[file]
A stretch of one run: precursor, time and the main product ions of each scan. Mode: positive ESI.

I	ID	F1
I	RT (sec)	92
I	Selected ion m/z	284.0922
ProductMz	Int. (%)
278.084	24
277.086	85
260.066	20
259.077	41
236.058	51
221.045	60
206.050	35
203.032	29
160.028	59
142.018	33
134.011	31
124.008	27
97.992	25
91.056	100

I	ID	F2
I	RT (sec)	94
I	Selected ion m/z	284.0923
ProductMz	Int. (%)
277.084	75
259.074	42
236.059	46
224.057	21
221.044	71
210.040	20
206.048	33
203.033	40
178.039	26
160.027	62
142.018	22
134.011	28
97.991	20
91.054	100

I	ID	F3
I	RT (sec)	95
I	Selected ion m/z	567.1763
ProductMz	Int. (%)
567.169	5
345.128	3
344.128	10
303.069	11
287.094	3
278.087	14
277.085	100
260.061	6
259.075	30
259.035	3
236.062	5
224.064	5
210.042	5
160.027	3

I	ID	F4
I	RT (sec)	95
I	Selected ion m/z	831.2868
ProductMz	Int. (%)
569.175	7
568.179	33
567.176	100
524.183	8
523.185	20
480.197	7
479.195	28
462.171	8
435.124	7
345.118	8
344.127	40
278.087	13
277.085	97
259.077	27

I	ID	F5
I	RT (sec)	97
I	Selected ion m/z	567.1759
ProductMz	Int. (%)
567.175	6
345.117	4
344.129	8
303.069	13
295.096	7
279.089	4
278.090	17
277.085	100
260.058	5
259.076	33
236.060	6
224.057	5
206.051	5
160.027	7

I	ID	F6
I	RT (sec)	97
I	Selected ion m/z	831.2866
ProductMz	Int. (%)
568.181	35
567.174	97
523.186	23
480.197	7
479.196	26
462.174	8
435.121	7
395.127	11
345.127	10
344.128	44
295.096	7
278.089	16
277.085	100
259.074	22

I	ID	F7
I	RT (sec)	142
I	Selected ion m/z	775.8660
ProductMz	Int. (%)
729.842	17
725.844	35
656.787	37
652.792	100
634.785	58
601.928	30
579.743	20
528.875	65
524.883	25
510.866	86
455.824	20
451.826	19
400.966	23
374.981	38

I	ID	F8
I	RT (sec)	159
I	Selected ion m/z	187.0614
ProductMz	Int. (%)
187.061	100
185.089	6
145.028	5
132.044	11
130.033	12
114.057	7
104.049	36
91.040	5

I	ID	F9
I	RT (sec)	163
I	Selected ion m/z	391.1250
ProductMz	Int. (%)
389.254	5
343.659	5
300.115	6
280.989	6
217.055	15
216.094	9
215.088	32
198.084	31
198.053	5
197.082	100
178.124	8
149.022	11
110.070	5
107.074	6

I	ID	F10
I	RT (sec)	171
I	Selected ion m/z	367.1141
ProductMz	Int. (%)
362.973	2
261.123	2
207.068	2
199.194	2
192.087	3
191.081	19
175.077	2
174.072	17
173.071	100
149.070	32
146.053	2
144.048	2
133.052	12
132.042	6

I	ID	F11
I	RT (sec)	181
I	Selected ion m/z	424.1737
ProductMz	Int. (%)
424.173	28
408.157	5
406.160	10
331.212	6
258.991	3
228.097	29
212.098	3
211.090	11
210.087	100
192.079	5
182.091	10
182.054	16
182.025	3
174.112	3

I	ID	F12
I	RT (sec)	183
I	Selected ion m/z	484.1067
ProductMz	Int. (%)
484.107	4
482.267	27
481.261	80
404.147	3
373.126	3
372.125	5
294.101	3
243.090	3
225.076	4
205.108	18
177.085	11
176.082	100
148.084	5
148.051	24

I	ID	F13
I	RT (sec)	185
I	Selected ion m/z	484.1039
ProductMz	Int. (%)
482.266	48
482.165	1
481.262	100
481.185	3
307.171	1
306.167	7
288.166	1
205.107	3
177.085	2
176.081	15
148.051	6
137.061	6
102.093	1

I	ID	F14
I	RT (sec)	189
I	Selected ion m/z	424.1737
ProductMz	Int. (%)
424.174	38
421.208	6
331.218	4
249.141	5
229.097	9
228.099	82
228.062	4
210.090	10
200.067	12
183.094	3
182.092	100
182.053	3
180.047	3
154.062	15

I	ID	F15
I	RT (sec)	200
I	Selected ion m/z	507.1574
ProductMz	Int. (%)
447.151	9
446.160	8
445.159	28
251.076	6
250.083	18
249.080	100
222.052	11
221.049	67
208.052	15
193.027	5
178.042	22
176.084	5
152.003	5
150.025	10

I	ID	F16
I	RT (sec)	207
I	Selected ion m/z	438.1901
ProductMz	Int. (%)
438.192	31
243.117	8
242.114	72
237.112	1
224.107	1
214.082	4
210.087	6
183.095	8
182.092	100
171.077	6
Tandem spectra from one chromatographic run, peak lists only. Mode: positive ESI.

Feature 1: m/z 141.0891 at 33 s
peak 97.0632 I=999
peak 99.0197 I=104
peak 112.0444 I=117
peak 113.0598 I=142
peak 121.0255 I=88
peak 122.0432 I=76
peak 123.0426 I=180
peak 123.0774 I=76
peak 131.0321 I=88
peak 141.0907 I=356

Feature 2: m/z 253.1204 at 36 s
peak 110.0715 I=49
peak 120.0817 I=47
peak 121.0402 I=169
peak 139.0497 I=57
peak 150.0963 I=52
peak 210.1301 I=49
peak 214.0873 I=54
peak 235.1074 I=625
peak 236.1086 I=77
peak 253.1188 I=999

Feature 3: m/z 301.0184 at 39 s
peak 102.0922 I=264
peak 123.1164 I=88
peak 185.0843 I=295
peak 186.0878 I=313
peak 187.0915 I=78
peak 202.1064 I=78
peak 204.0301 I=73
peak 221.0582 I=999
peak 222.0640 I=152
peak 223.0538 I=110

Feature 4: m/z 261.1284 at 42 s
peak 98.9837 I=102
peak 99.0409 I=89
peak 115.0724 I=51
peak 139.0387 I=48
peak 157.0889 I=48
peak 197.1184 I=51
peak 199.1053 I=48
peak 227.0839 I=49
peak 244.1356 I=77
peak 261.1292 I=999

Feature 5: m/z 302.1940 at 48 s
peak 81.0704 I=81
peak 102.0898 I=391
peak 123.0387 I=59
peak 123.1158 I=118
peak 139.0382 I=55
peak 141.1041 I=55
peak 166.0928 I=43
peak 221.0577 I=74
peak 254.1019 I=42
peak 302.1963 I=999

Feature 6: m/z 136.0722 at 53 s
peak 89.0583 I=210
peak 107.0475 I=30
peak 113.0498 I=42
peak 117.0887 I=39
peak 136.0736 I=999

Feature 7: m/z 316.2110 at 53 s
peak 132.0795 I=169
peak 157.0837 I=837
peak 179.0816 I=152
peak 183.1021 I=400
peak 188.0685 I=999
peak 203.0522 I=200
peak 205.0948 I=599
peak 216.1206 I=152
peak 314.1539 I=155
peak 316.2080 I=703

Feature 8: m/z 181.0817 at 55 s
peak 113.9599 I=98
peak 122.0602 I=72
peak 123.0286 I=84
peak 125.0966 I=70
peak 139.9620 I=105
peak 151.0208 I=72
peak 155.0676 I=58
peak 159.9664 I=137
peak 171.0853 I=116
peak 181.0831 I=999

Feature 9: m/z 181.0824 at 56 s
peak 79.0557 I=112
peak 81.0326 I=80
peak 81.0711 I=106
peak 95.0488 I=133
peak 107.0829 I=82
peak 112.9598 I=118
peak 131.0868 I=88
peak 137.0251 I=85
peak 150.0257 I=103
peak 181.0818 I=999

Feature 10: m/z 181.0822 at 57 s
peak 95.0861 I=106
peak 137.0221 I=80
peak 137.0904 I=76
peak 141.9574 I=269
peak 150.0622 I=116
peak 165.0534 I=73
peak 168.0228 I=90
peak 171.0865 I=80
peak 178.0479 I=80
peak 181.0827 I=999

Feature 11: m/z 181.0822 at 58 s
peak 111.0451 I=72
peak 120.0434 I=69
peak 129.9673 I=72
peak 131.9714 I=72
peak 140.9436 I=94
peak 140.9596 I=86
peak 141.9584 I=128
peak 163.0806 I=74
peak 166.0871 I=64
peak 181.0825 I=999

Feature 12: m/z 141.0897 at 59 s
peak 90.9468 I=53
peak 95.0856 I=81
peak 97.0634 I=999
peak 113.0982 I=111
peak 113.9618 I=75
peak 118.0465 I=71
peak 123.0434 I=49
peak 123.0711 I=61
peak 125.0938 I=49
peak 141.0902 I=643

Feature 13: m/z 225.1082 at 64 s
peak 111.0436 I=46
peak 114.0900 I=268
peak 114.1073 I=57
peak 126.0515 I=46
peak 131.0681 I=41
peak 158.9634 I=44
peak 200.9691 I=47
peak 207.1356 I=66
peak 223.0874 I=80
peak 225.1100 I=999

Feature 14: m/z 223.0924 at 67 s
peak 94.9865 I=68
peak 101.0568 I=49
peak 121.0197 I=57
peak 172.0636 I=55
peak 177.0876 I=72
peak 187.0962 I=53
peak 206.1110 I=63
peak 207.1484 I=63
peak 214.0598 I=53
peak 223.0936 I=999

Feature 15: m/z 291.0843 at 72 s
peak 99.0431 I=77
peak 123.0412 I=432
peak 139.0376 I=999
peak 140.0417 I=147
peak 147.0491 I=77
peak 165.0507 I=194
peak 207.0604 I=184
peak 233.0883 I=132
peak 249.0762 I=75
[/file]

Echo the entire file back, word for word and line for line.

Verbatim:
A stretch of one run: precursor, time and the main product ions of each scan. Mode: positive ESI.

I	ID	F1
I	RT (sec)	92
I	Selected ion m/z	284.0922
ProductMz	Int. (%)
278.084	24
277.086	85
260.066	20
259.077	41
236.058	51
221.045	60
206.050	35
203.032	29
160.028	59
142.018	33
134.011	31
124.008	27
97.992	25
91.056	100

I	ID	F2
I	RT (sec)	94
I	Selected ion m/z	284.0923
ProductMz	Int. (%)
277.084	75
259.074	42
236.059	46
224.057	21
221.044	71
210.040	20
206.048	33
203.033	40
178.039	26
160.027	62
142.018	22
134.011	28
97.991	20
91.054	100

I	ID	F3
I	RT (sec)	95
I	Selected ion m/z	567.1763
ProductMz	Int. (%)
567.169	5
345.128	3
344.128	10
303.069	11
287.094	3
278.087	14
277.085	100
260.061	6
259.075	30
259.035	3
236.062	5
224.064	5
210.042	5
160.027	3

I	ID	F4
I	RT (sec)	95
I	Selected ion m/z	831.2868
ProductMz	Int. (%)
569.175	7
568.179	33
567.176	100
524.183	8
523.185	20
480.197	7
479.195	28
462.171	8
435.124	7
345.118	8
344.127	40
278.087	13
277.085	97
259.077	27

I	ID	F5
I	RT (sec)	97
I	Selected ion m/z	567.1759
ProductMz	Int. (%)
567.175	6
345.117	4
344.129	8
303.069	13
295.096	7
279.089	4
278.090	17
277.085	100
260.058	5
259.076	33
236.060	6
224.057	5
206.051	5
160.027	7

I	ID	F6
I	RT (sec)	97
I	Selected ion m/z	831.2866
ProductMz	Int. (%)
568.181	35
567.174	97
523.186	23
480.197	7
479.196	26
462.174	8
435.121	7
395.127	11
345.127	10
344.128	44
295.096	7
278.089	16
277.085	100
259.074	22

I	ID	F7
I	RT (sec)	142
I	Selected ion m/z	775.8660
ProductMz	Int. (%)
729.842	17
725.844	35
656.787	37
652.792	100
634.785	58
601.928	30
579.743	20
528.875	65
524.883	25
510.866	86
455.824	20
451.826	19
400.966	23
374.981	38

I	ID	F8
I	RT (sec)	159
I	Selected ion m/z	187.0614
ProductMz	Int. (%)
187.061	100
185.089	6
145.028	5
132.044	11
130.033	12
114.057	7
104.049	36
91.040	5

I	ID	F9
I	RT (sec)	163
I	Selected ion m/z	391.1250
ProductMz	Int. (%)
389.254	5
343.659	5
300.115	6
280.989	6
217.055	15
216.094	9
215.088	32
198.084	31
198.053	5
197.082	100
178.124	8
149.022	11
110.070	5
107.074	6

I	ID	F10
I	RT (sec)	171
I	Selected ion m/z	367.1141
ProductMz	Int. (%)
362.973	2
261.123	2
207.068	2
199.194	2
192.087	3
191.081	19
175.077	2
174.072	17
173.071	100
149.070	32
146.053	2
144.048	2
133.052	12
132.042	6

I	ID	F11
I	RT (sec)	181
I	Selected ion m/z	424.1737
ProductMz	Int. (%)
424.173	28
408.157	5
406.160	10
331.212	6
258.991	3
228.097	29
212.098	3
211.090	11
210.087	100
192.079	5
182.091	10
182.054	16
182.025	3
174.112	3

I	ID	F12
I	RT (sec)	183
I	Selected ion m/z	484.1067
ProductMz	Int. (%)
484.107	4
482.267	27
481.261	80
404.147	3
373.126	3
372.125	5
294.101	3
243.090	3
225.076	4
205.108	18
177.085	11
176.082	100
148.084	5
148.051	24

I	ID	F13
I	RT (sec)	185
I	Selected ion m/z	484.1039
ProductMz	Int. (%)
482.266	48
482.165	1
481.262	100
481.185	3
307.171	1
306.167	7
288.166	1
205.107	3
177.085	2
176.081	15
148.051	6
137.061	6
102.093	1

I	ID	F14
I	RT (sec)	189
I	Selected ion m/z	424.1737
ProductMz	Int. (%)
424.174	38
421.208	6
331.218	4
249.141	5
229.097	9
228.099	82
228.062	4
210.090	10
200.067	12
183.094	3
182.092	100
182.053	3
180.047	3
154.062	15

I	ID	F15
I	RT (sec)	200
I	Selected ion m/z	507.1574
ProductMz	Int. (%)
447.151	9
446.160	8
445.159	28
251.076	6
250.083	18
249.080	100
222.052	11
221.049	67
208.052	15
193.027	5
178.042	22
176.084	5
152.003	5
150.025	10

I	ID	F16
I	RT (sec)	207
I	Selected ion m/z	438.1901
ProductMz	Int. (%)
438.192	31
243.117	8
242.114	72
237.112	1
224.107	1
214.082	4
210.087	6
183.095	8
182.092	100
171.077	6
Tandem spectra from one chromatographic run, peak lists only. Mode: positive ESI.

Feature 1: m/z 141.0891 at 33 s
peak 97.0632 I=999
peak 99.0197 I=104
peak 112.0444 I=117
peak 113.0598 I=142
peak 121.0255 I=88
peak 122.0432 I=76
peak 123.0426 I=180
peak 123.0774 I=76
peak 131.0321 I=88
peak 141.0907 I=356

Feature 2: m/z 253.1204 at 36 s
peak 110.0715 I=49
peak 120.0817 I=47
peak 121.0402 I=169
peak 139.0497 I=57
peak 150.0963 I=52
peak 210.1301 I=49
peak 214.0873 I=54
peak 235.1074 I=625
peak 236.1086 I=77
peak 253.1188 I=999

Feature 3: m/z 301.0184 at 39 s
peak 102.0922 I=264
peak 123.1164 I=88
peak 185.0843 I=295
peak 186.0878 I=313
peak 187.0915 I=78
peak 202.1064 I=78
peak 204.0301 I=73
peak 221.0582 I=999
peak 222.0640 I=152
peak 223.0538 I=110

Feature 4: m/z 261.1284 at 42 s
peak 98.9837 I=102
peak 99.0409 I=89
peak 115.0724 I=51
peak 139.0387 I=48
peak 157.0889 I=48
peak 197.1184 I=51
peak 199.1053 I=48
peak 227.0839 I=49
peak 244.1356 I=77
peak 261.1292 I=999

Feature 5: m/z 302.1940 at 48 s
peak 81.0704 I=81
peak 102.0898 I=391
peak 123.0387 I=59
peak 123.1158 I=118
peak 139.0382 I=55
peak 141.1041 I=55
peak 166.0928 I=43
peak 221.0577 I=74
peak 254.1019 I=42
peak 302.1963 I=999

Feature 6: m/z 136.0722 at 53 s
peak 89.0583 I=210
peak 107.0475 I=30
peak 113.0498 I=42
peak 117.0887 I=39
peak 136.0736 I=999

Feature 7: m/z 316.2110 at 53 s
peak 132.0795 I=169
peak 157.0837 I=837
peak 179.0816 I=152
peak 183.1021 I=400
peak 188.0685 I=999
peak 203.0522 I=200
peak 205.0948 I=599
peak 216.1206 I=152
peak 314.1539 I=155
peak 316.2080 I=703

Feature 8: m/z 181.0817 at 55 s
peak 113.9599 I=98
peak 122.0602 I=72
peak 123.0286 I=84
peak 125.0966 I=70
peak 139.9620 I=105
peak 151.0208 I=72
peak 155.0676 I=58
peak 159.9664 I=137
peak 171.0853 I=116
peak 181.0831 I=999

Feature 9: m/z 181.0824 at 56 s
peak 79.0557 I=112
peak 81.0326 I=80
peak 81.0711 I=106
peak 95.0488 I=133
peak 107.0829 I=82
peak 112.9598 I=118
peak 131.0868 I=88
peak 137.0251 I=85
peak 150.0257 I=103
peak 181.0818 I=999

Feature 10: m/z 181.0822 at 57 s
peak 95.0861 I=106
peak 137.0221 I=80
peak 137.0904 I=76
peak 141.9574 I=269
peak 150.0622 I=116
peak 165.0534 I=73
peak 168.0228 I=90
peak 171.0865 I=80
peak 178.0479 I=80
peak 181.0827 I=999

Feature 11: m/z 181.0822 at 58 s
peak 111.0451 I=72
peak 120.0434 I=69
peak 129.9673 I=72
peak 131.9714 I=72
peak 140.9436 I=94
peak 140.9596 I=86
peak 141.9584 I=128
peak 163.0806 I=74
peak 166.0871 I=64
peak 181.0825 I=999

Feature 12: m/z 141.0897 at 59 s
peak 90.9468 I=53
peak 95.0856 I=81
peak 97.0634 I=999
peak 113.0982 I=111
peak 113.9618 I=75
peak 118.0465 I=71
peak 123.0434 I=49
peak 123.0711 I=61
peak 125.0938 I=49
peak 141.0902 I=643

Feature 13: m/z 225.1082 at 64 s
peak 111.0436 I=46
peak 114.0900 I=268
peak 114.1073 I=57
peak 126.0515 I=46
peak 131.0681 I=41
peak 158.9634 I=44
peak 200.9691 I=47
peak 207.1356 I=66
peak 223.0874 I=80
peak 225.1100 I=999

Feature 14: m/z 223.0924 at 67 s
peak 94.9865 I=68
peak 101.0568 I=49
peak 121.0197 I=57
peak 172.0636 I=55
peak 177.0876 I=72
peak 187.0962 I=53
peak 206.1110 I=63
peak 207.1484 I=63
peak 214.0598 I=53
peak 223.0936 I=999

Feature 15: m/z 291.0843 at 72 s
peak 99.0431 I=77
peak 123.0412 I=432
peak 139.0376 I=999
peak 140.0417 I=147
peak 147.0491 I=77
peak 165.0507 I=194
peak 207.0604 I=184
peak 233.0883 I=132
peak 249.0762 I=75